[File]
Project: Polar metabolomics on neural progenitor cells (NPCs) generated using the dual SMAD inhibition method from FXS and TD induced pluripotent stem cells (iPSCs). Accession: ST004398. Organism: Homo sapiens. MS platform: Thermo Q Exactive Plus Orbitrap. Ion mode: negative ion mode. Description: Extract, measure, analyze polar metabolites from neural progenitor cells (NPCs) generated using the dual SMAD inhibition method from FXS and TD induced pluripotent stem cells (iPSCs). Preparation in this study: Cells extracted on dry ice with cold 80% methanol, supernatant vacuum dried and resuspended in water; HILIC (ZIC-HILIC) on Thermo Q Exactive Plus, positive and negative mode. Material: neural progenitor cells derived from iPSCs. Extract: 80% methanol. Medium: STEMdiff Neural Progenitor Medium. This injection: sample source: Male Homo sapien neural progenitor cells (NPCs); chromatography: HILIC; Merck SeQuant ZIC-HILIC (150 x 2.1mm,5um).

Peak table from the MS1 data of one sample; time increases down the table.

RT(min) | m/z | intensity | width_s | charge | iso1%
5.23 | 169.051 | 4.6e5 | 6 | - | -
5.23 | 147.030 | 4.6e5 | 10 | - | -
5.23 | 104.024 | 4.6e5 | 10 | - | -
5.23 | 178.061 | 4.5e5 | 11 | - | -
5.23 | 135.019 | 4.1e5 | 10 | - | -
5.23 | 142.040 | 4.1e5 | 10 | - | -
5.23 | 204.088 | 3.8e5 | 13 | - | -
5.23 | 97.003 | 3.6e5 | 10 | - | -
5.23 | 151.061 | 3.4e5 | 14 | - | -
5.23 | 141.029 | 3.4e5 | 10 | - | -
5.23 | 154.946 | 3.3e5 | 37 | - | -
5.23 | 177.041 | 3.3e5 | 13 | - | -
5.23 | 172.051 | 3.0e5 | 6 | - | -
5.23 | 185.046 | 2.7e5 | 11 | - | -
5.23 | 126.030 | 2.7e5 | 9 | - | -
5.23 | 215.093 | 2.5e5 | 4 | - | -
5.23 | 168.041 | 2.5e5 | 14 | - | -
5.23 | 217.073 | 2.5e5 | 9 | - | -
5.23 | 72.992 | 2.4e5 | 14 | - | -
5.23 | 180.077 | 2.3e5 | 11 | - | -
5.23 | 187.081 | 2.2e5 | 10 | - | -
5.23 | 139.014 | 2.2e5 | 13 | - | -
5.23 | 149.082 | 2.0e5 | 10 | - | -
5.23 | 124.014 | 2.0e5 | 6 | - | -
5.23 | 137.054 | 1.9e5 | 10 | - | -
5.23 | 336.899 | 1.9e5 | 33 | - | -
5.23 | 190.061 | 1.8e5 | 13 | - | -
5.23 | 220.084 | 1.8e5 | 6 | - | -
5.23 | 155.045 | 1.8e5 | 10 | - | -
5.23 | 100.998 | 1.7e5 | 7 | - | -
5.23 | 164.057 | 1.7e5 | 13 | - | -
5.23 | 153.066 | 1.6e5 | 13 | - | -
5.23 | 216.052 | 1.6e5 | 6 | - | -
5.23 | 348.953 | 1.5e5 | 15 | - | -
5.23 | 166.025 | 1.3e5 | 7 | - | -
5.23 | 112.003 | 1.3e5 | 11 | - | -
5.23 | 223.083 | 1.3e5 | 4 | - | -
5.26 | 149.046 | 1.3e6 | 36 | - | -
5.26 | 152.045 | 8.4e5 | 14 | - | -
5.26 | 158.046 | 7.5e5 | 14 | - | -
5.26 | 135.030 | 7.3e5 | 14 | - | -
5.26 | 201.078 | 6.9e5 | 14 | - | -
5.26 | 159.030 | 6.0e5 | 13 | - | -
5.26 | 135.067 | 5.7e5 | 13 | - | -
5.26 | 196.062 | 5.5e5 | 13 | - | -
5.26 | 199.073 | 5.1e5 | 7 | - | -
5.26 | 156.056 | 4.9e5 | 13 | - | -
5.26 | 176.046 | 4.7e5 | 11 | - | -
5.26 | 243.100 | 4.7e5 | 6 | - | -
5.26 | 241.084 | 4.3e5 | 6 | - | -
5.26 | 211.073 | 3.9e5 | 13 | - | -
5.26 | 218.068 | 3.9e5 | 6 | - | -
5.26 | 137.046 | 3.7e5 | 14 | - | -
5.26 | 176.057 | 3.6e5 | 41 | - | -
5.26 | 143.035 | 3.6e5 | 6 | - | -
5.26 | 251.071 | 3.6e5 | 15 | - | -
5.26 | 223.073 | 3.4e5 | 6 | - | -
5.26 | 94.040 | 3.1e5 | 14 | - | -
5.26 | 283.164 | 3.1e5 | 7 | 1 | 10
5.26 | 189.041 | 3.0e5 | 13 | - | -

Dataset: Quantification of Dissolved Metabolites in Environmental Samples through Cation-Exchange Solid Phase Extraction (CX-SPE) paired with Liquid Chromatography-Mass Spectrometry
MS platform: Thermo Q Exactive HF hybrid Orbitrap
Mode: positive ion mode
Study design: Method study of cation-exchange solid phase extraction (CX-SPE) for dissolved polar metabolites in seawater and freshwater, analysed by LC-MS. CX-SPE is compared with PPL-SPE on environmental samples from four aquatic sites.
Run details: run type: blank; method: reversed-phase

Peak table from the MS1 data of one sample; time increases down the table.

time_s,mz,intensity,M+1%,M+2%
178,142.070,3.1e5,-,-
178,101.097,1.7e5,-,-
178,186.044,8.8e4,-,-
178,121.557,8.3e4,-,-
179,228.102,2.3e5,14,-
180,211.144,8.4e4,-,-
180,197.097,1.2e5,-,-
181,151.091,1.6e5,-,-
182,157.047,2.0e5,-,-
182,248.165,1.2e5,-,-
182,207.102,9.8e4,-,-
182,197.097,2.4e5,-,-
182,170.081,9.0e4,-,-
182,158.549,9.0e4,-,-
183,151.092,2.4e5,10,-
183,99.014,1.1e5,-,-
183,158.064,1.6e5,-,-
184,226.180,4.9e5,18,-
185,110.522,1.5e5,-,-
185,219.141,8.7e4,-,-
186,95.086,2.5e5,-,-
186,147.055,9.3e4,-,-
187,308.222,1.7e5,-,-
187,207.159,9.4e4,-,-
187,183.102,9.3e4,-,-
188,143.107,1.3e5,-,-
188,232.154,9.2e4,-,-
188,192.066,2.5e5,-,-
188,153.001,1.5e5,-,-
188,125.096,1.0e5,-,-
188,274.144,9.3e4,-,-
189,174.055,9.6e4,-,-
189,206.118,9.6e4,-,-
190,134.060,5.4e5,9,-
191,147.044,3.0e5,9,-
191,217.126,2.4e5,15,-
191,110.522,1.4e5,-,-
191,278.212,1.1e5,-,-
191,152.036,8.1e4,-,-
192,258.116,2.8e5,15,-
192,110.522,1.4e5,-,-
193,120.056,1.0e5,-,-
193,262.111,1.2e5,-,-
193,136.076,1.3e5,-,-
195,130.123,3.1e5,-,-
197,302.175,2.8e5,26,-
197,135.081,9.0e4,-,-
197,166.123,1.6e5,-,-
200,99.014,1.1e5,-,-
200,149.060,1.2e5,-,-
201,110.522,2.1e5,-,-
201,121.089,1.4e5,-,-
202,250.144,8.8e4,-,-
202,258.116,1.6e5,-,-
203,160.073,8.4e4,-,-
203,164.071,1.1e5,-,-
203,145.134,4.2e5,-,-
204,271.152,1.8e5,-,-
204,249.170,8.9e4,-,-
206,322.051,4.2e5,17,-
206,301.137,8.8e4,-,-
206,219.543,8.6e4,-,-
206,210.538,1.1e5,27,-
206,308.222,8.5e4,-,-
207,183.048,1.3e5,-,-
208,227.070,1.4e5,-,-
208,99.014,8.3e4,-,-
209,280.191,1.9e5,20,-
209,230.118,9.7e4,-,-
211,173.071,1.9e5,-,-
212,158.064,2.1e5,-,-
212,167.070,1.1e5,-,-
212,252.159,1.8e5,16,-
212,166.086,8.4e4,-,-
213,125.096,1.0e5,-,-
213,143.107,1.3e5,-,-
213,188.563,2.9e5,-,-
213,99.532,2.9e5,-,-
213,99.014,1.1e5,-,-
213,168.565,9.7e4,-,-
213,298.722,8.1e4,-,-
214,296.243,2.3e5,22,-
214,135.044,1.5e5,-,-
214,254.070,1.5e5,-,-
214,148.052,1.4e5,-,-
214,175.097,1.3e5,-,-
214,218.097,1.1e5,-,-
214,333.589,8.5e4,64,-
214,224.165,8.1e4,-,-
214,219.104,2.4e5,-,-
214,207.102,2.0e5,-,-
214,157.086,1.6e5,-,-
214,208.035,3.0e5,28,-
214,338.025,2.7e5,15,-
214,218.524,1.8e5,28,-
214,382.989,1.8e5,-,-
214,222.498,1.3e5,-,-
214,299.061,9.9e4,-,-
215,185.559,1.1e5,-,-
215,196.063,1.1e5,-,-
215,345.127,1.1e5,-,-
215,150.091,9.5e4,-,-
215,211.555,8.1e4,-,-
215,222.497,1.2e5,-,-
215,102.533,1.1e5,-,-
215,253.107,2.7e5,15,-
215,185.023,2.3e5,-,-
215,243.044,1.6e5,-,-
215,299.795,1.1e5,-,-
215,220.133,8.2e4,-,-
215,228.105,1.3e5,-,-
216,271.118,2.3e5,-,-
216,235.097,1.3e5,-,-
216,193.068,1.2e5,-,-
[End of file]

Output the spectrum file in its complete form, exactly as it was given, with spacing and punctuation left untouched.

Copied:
Project: Polar metabolomics on neural progenitor cells (NPCs) generated using the dual SMAD inhibition method from FXS and TD induced pluripotent stem cells (iPSCs). Accession: ST004398. Organism: Homo sapiens. MS platform: Thermo Q Exactive Plus Orbitrap. Ion mode: negative ion mode. Description: Extract, measure, analyze polar metabolites from neural progenitor cells (NPCs) generated using the dual SMAD inhibition method from FXS and TD induced pluripotent stem cells (iPSCs). Preparation in this study: Cells extracted on dry ice with cold 80% methanol, supernatant vacuum dried and resuspended in water; HILIC (ZIC-HILIC) on Thermo Q Exactive Plus, positive and negative mode. Material: neural progenitor cells derived from iPSCs. Extract: 80% methanol. Medium: STEMdiff Neural Progenitor Medium. This injection: sample source: Male Homo sapien neural progenitor cells (NPCs); chromatography: HILIC; Merck SeQuant ZIC-HILIC (150 x 2.1mm,5um).

Peak table from the MS1 data of one sample; time increases down the table.

RT(min) | m/z | intensity | width_s | charge | iso1%
5.23 | 169.051 | 4.6e5 | 6 | - | -
5.23 | 147.030 | 4.6e5 | 10 | - | -
5.23 | 104.024 | 4.6e5 | 10 | - | -
5.23 | 178.061 | 4.5e5 | 11 | - | -
5.23 | 135.019 | 4.1e5 | 10 | - | -
5.23 | 142.040 | 4.1e5 | 10 | - | -
5.23 | 204.088 | 3.8e5 | 13 | - | -
5.23 | 97.003 | 3.6e5 | 10 | - | -
5.23 | 151.061 | 3.4e5 | 14 | - | -
5.23 | 141.029 | 3.4e5 | 10 | - | -
5.23 | 154.946 | 3.3e5 | 37 | - | -
5.23 | 177.041 | 3.3e5 | 13 | - | -
5.23 | 172.051 | 3.0e5 | 6 | - | -
5.23 | 185.046 | 2.7e5 | 11 | - | -
5.23 | 126.030 | 2.7e5 | 9 | - | -
5.23 | 215.093 | 2.5e5 | 4 | - | -
5.23 | 168.041 | 2.5e5 | 14 | - | -
5.23 | 217.073 | 2.5e5 | 9 | - | -
5.23 | 72.992 | 2.4e5 | 14 | - | -
5.23 | 180.077 | 2.3e5 | 11 | - | -
5.23 | 187.081 | 2.2e5 | 10 | - | -
5.23 | 139.014 | 2.2e5 | 13 | - | -
5.23 | 149.082 | 2.0e5 | 10 | - | -
5.23 | 124.014 | 2.0e5 | 6 | - | -
5.23 | 137.054 | 1.9e5 | 10 | - | -
5.23 | 336.899 | 1.9e5 | 33 | - | -
5.23 | 190.061 | 1.8e5 | 13 | - | -
5.23 | 220.084 | 1.8e5 | 6 | - | -
5.23 | 155.045 | 1.8e5 | 10 | - | -
5.23 | 100.998 | 1.7e5 | 7 | - | -
5.23 | 164.057 | 1.7e5 | 13 | - | -
5.23 | 153.066 | 1.6e5 | 13 | - | -
5.23 | 216.052 | 1.6e5 | 6 | - | -
5.23 | 348.953 | 1.5e5 | 15 | - | -
5.23 | 166.025 | 1.3e5 | 7 | - | -
5.23 | 112.003 | 1.3e5 | 11 | - | -
5.23 | 223.083 | 1.3e5 | 4 | - | -
5.26 | 149.046 | 1.3e6 | 36 | - | -
5.26 | 152.045 | 8.4e5 | 14 | - | -
5.26 | 158.046 | 7.5e5 | 14 | - | -
5.26 | 135.030 | 7.3e5 | 14 | - | -
5.26 | 201.078 | 6.9e5 | 14 | - | -
5.26 | 159.030 | 6.0e5 | 13 | - | -
5.26 | 135.067 | 5.7e5 | 13 | - | -
5.26 | 196.062 | 5.5e5 | 13 | - | -
5.26 | 199.073 | 5.1e5 | 7 | - | -
5.26 | 156.056 | 4.9e5 | 13 | - | -
5.26 | 176.046 | 4.7e5 | 11 | - | -
5.26 | 243.100 | 4.7e5 | 6 | - | -
5.26 | 241.084 | 4.3e5 | 6 | - | -
5.26 | 211.073 | 3.9e5 | 13 | - | -
5.26 | 218.068 | 3.9e5 | 6 | - | -
5.26 | 137.046 | 3.7e5 | 14 | - | -
5.26 | 176.057 | 3.6e5 | 41 | - | -
5.26 | 143.035 | 3.6e5 | 6 | - | -
5.26 | 251.071 | 3.6e5 | 15 | - | -
5.26 | 223.073 | 3.4e5 | 6 | - | -
5.26 | 94.040 | 3.1e5 | 14 | - | -
5.26 | 283.164 | 3.1e5 | 7 | 1 | 10
5.26 | 189.041 | 3.0e5 | 13 | - | -

Dataset: Quantification of Dissolved Metabolites in Environmental Samples through Cation-Exchange Solid Phase Extraction (CX-SPE) paired with Liquid Chromatography-Mass Spectrometry
MS platform: Thermo Q Exactive HF hybrid Orbitrap
Mode: positive ion mode
Study design: Method study of cation-exchange solid phase extraction (CX-SPE) for dissolved polar metabolites in seawater and freshwater, analysed by LC-MS. CX-SPE is compared with PPL-SPE on environmental samples from four aquatic sites.
Run details: run type: blank; method: reversed-phase

Peak table from the MS1 data of one sample; time increases down the table.

time_s,mz,intensity,M+1%,M+2%
178,142.070,3.1e5,-,-
178,101.097,1.7e5,-,-
178,186.044,8.8e4,-,-
178,121.557,8.3e4,-,-
179,228.102,2.3e5,14,-
180,211.144,8.4e4,-,-
180,197.097,1.2e5,-,-
181,151.091,1.6e5,-,-
182,157.047,2.0e5,-,-
182,248.165,1.2e5,-,-
182,207.102,9.8e4,-,-
182,197.097,2.4e5,-,-
182,170.081,9.0e4,-,-
182,158.549,9.0e4,-,-
183,151.092,2.4e5,10,-
183,99.014,1.1e5,-,-
183,158.064,1.6e5,-,-
184,226.180,4.9e5,18,-
185,110.522,1.5e5,-,-
185,219.141,8.7e4,-,-
186,95.086,2.5e5,-,-
186,147.055,9.3e4,-,-
187,308.222,1.7e5,-,-
187,207.159,9.4e4,-,-
187,183.102,9.3e4,-,-
188,143.107,1.3e5,-,-
188,232.154,9.2e4,-,-
188,192.066,2.5e5,-,-
188,153.001,1.5e5,-,-
188,125.096,1.0e5,-,-
188,274.144,9.3e4,-,-
189,174.055,9.6e4,-,-
189,206.118,9.6e4,-,-
190,134.060,5.4e5,9,-
191,147.044,3.0e5,9,-
191,217.126,2.4e5,15,-
191,110.522,1.4e5,-,-
191,278.212,1.1e5,-,-
191,152.036,8.1e4,-,-
192,258.116,2.8e5,15,-
192,110.522,1.4e5,-,-
193,120.056,1.0e5,-,-
193,262.111,1.2e5,-,-
193,136.076,1.3e5,-,-
195,130.123,3.1e5,-,-
197,302.175,2.8e5,26,-
197,135.081,9.0e4,-,-
197,166.123,1.6e5,-,-
200,99.014,1.1e5,-,-
200,149.060,1.2e5,-,-
201,110.522,2.1e5,-,-
201,121.089,1.4e5,-,-
202,250.144,8.8e4,-,-
202,258.116,1.6e5,-,-
203,160.073,8.4e4,-,-
203,164.071,1.1e5,-,-
203,145.134,4.2e5,-,-
204,271.152,1.8e5,-,-
204,249.170,8.9e4,-,-
206,322.051,4.2e5,17,-
206,301.137,8.8e4,-,-
206,219.543,8.6e4,-,-
206,210.538,1.1e5,27,-
206,308.222,8.5e4,-,-
207,183.048,1.3e5,-,-
208,227.070,1.4e5,-,-
208,99.014,8.3e4,-,-
209,280.191,1.9e5,20,-
209,230.118,9.7e4,-,-
211,173.071,1.9e5,-,-
212,158.064,2.1e5,-,-
212,167.070,1.1e5,-,-
212,252.159,1.8e5,16,-
212,166.086,8.4e4,-,-
213,125.096,1.0e5,-,-
213,143.107,1.3e5,-,-
213,188.563,2.9e5,-,-
213,99.532,2.9e5,-,-
213,99.014,1.1e5,-,-
213,168.565,9.7e4,-,-
213,298.722,8.1e4,-,-
214,296.243,2.3e5,22,-
214,135.044,1.5e5,-,-
214,254.070,1.5e5,-,-
214,148.052,1.4e5,-,-
214,175.097,1.3e5,-,-
214,218.097,1.1e5,-,-
214,333.589,8.5e4,64,-
214,224.165,8.1e4,-,-
214,219.104,2.4e5,-,-
214,207.102,2.0e5,-,-
214,157.086,1.6e5,-,-
214,208.035,3.0e5,28,-
214,338.025,2.7e5,15,-
214,218.524,1.8e5,28,-
214,382.989,1.8e5,-,-
214,222.498,1.3e5,-,-
214,299.061,9.9e4,-,-
215,185.559,1.1e5,-,-
215,196.063,1.1e5,-,-
215,345.127,1.1e5,-,-
215,150.091,9.5e4,-,-
215,211.555,8.1e4,-,-
215,222.497,1.2e5,-,-
215,102.533,1.1e5,-,-
215,253.107,2.7e5,15,-
215,185.023,2.3e5,-,-
215,243.044,1.6e5,-,-
215,299.795,1.1e5,-,-
215,220.133,8.2e4,-,-
215,228.105,1.3e5,-,-
216,271.118,2.3e5,-,-
216,235.097,1.3e5,-,-
216,193.068,1.2e5,-,-